News World New China satellite image kindles fresh MH370 hopes

New China satellite image kindles fresh MH370 hopes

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Reasonable chance of finding MH370: RAAF
Australian search finds no trace of missing plane
Malaysia asks US for undersea surveillance help

A Chinese satellite has spotted a large object floating in the same south Indian Ocean area that has become a focal point in the search for the missing Malaysia Airlines plane.

Malaysian Transport Minister Hishammuddin Hussein with the note from the Chinese ambassador. Photo: AAP

A Chinese defence agency said on its website that satellite pictures taken around noon on Tuesday shows an object measuring 22.5 metres by 13 metres and located about 120km southwest of where Australia two days earlier captured images of two indistinct objects, one of them estimated at 24 metres long.

Officials say these could be related to the flight that disappeared March 8.

Since Australia reported its satellite sightings on Thursday, an increasingly intensifying effort has been undertaken to comb the waters about 2500km off the coast of Perth.

The Australian Maritime and Safety Authority (AMSA), which is co-ordinating the hunt for the wreckage, said on Saturday evening it was too early to say if the new image would alter its search patterns.

The emergence of the new photo was announced shortly beforehand in Kuala Lumpur by Malaysian Transport Minister, Hishammuddin Hussein, who was a handed a note during his daily press briefing.

A visibly animated Hishammuddin wrapped up the briefing early “to follow this lead”.

Chinese, British and Australian naval ships are already steaming to the search area and the new image will provide welcome backing for the decision to deploy so many resources without confirmation the objects are pieces of the plane.

In Beijing, Chinese foreign ministry spokesman Hong Lei said more analysis was needed to determine if the object was related to the missing plane.

“China hopes that these data will be helpful for searching and rescuing efforts,” said Hong, according to Xinhua news agency.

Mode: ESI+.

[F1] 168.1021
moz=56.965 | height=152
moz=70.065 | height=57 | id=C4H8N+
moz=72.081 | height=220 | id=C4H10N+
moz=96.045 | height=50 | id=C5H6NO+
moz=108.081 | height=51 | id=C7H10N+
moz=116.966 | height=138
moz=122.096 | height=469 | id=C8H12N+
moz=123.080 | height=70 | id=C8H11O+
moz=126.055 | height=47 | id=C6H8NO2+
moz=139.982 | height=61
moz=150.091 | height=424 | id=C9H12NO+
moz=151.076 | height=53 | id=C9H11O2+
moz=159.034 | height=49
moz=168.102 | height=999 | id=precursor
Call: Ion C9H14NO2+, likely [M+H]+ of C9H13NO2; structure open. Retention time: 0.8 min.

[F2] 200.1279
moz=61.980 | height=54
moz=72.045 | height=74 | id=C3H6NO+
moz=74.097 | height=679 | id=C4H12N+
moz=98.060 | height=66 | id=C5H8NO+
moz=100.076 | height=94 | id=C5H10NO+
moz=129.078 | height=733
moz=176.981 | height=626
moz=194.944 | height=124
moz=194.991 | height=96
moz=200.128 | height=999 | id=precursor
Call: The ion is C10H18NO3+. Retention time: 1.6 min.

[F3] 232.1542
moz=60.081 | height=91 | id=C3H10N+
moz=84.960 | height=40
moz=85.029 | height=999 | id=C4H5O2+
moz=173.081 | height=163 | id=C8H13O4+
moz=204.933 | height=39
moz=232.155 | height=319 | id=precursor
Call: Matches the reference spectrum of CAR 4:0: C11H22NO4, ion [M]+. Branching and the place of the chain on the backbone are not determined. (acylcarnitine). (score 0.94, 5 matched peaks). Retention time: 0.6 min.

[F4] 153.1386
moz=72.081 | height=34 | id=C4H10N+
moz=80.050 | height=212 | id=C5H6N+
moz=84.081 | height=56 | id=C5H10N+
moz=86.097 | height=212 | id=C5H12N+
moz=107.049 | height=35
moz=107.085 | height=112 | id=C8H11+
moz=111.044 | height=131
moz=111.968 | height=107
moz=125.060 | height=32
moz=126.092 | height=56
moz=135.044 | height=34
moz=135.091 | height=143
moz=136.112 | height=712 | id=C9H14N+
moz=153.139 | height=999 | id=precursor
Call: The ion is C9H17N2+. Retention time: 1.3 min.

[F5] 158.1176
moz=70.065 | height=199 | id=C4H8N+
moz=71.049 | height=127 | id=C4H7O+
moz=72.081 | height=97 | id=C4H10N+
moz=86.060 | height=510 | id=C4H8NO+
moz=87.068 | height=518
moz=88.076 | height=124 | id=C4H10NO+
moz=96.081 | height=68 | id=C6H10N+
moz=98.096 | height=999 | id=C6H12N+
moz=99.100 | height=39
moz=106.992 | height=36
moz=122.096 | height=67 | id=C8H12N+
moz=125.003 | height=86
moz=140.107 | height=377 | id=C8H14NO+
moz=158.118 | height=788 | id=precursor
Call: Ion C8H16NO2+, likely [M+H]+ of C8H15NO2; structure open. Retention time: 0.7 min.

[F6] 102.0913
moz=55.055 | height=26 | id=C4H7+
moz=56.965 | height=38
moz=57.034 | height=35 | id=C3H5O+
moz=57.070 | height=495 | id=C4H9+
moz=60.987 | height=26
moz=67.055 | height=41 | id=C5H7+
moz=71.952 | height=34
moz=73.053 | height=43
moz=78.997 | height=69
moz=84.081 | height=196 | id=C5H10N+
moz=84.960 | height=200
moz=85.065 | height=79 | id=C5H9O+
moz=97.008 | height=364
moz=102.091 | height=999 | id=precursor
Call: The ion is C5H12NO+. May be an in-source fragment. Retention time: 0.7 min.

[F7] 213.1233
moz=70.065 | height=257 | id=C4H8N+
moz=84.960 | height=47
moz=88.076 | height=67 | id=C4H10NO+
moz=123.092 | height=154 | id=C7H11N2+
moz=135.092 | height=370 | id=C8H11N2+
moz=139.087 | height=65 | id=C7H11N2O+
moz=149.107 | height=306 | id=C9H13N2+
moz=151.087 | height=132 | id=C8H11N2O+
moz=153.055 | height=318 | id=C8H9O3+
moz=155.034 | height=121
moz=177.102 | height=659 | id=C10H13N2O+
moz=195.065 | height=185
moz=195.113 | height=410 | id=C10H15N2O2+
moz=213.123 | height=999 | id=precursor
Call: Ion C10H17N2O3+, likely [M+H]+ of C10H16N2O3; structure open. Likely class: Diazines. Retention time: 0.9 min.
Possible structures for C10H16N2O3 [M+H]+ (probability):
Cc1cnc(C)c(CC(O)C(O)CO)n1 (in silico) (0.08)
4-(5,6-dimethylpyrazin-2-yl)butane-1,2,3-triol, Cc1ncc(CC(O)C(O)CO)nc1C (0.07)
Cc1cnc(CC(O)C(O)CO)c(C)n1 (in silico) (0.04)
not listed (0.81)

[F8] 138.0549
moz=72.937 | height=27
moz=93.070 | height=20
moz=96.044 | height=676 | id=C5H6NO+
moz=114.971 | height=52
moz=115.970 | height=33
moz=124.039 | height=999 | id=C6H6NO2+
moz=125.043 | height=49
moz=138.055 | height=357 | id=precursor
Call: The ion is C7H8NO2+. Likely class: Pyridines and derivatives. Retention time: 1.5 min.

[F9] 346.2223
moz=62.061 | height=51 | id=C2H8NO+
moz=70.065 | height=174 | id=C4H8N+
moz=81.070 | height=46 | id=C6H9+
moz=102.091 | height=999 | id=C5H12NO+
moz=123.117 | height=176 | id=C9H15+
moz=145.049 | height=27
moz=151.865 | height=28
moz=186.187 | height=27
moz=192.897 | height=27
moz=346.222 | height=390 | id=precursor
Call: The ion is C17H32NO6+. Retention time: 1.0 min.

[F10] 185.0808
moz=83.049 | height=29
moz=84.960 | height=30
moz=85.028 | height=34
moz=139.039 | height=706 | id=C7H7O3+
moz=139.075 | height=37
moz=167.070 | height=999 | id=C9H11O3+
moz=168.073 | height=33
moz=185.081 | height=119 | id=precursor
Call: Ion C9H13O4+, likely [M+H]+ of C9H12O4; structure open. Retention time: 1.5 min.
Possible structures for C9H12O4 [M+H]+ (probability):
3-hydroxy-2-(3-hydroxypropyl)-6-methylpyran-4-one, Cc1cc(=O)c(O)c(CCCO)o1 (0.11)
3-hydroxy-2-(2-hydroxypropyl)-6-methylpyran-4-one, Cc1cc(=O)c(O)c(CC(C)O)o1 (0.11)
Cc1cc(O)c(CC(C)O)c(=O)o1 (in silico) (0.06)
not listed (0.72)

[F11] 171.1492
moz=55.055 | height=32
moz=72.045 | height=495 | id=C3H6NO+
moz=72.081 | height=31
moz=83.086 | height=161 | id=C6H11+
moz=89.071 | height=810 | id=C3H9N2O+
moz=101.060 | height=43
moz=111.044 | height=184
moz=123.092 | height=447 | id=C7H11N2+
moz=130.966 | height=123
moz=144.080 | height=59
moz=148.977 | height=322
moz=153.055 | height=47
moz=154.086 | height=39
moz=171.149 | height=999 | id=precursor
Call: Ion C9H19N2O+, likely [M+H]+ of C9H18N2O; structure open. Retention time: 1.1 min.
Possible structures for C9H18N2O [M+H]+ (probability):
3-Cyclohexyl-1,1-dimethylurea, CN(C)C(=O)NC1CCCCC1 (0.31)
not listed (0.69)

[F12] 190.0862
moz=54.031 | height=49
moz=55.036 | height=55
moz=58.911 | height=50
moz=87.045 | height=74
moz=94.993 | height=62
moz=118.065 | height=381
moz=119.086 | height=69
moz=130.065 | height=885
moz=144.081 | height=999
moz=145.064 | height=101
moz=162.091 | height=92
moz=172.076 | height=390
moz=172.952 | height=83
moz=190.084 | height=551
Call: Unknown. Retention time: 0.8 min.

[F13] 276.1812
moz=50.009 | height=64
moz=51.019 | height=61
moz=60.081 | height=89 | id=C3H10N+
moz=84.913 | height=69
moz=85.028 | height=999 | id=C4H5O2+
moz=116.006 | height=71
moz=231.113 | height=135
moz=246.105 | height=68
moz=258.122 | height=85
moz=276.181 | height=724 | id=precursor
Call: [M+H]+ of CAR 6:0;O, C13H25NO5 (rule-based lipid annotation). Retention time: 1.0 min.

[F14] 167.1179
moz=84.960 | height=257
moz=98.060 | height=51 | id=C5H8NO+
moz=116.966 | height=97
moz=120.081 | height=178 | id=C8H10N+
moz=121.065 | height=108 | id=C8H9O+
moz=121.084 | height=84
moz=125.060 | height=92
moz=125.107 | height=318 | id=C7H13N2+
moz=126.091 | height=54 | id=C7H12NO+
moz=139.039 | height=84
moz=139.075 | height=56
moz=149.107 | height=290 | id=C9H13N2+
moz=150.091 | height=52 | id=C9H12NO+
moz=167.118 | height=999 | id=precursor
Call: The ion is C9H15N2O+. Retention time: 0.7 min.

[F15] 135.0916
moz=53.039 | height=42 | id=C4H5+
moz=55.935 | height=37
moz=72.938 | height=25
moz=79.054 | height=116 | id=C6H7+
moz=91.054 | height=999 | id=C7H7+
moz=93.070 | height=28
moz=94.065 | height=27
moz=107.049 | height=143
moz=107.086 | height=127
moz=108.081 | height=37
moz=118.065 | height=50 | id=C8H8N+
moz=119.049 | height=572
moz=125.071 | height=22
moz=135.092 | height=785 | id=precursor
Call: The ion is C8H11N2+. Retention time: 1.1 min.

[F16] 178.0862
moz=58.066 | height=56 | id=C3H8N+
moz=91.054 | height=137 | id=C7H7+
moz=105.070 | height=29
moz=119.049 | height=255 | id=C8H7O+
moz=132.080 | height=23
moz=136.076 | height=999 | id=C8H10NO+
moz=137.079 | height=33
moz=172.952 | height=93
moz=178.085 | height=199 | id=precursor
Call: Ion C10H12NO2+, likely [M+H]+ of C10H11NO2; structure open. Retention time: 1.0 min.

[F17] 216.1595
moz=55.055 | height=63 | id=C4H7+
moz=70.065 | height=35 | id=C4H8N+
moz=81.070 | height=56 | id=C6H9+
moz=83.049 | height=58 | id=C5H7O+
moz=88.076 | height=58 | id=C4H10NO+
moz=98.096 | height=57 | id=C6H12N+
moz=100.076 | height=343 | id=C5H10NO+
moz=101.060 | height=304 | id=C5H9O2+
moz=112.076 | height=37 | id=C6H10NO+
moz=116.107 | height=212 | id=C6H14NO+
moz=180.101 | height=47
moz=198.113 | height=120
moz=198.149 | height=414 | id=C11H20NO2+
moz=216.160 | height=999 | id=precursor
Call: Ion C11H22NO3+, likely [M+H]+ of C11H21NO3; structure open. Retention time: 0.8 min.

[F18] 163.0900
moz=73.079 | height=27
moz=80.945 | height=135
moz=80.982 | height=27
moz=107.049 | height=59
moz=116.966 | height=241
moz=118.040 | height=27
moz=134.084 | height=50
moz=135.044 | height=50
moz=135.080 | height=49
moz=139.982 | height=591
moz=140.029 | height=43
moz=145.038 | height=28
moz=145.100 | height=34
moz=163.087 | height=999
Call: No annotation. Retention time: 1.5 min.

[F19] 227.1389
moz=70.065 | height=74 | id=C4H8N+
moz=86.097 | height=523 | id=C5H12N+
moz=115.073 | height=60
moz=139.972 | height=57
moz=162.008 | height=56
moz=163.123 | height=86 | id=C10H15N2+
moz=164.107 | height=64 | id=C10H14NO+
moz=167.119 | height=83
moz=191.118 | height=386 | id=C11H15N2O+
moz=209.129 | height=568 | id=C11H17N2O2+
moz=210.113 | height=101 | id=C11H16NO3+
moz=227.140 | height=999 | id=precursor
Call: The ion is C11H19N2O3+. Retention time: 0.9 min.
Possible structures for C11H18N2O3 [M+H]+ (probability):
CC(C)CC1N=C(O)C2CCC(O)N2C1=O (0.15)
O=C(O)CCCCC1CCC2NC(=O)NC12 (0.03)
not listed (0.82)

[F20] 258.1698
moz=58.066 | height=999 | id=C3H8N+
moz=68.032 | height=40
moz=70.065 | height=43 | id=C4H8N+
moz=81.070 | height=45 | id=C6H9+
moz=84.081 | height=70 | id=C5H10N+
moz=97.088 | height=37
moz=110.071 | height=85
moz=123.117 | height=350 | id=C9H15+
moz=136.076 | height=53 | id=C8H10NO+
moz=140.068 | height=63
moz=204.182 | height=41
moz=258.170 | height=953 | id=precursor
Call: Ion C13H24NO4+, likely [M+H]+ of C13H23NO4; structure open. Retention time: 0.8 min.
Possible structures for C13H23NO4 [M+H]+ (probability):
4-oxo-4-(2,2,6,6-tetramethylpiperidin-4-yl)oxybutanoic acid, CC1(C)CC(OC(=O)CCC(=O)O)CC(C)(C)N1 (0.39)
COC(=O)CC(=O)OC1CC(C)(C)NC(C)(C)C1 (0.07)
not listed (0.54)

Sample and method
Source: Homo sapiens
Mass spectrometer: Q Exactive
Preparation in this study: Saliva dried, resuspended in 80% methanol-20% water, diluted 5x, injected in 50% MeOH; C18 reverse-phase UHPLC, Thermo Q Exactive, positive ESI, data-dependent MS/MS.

China already has five ships in the southern corridor and is sending an additional two there, Hishammuddin said in a statement during a daily press briefing, which was cut short by the Chinese satellite news.

He also said two Chinese aircraft capable of hauling heavy items were to arrive on Saturday in Perth to join Australia, the US and New Zealand in the search operations.

Two merchant ships and an Australian navy vessel also are in the search area, which encompasses around 36,000 square kilometres.

Japanese planes will arrive on Sunday, and two Indian aircraft that landed in Malaysia on Friday night also will assist with the search in the southern area, Hishammuddin said.

In addition, a British vessel equipped with underwater search sensors is en route, he said.

Anger boils over

Two-thirds of the 227 passengers on board were Chinese and growing anger among their family members over Malaysia’s handling of the crisis exploded during a meeting with Malaysian officials at a Beijing hotel on Saturday.

The Chinese satellite image. Photo: AFP

Police were forced to intervene as relatives rushed towards the officials, demanding answers which they accuse the Malaysians of withholding.

“Government of Malaysia, tell us the truth! Give us back our loved ones!” they shouted.

After the police stepped in, the Malaysian officials left the room.

“We can’t bear it any longer,” one of the relatives said later.

“They’re offering us compensation but we’ve lost our entire families.”

Before he cut short his briefing in Kuala Lumpur, Hishammuddin promised to continue engaging with the families despite the growing tensions.

“I know this roller coaster has been incredibly hard for everyone, especially for the families,” he said.

MH370 dropped off civilian radar on March 8 en route from Kuala Lumpur to Beijing, and two weeks later Malaysian investigators still believe it was “deliberately diverted” by someone on board.

Three scenarios have gained particular traction: hijacking, pilot sabotage, and a sudden mid-air crisis that incapacitated the flight crew and left the plane to fly on auto-pilot for several hours until it ran out of fuel and crashed.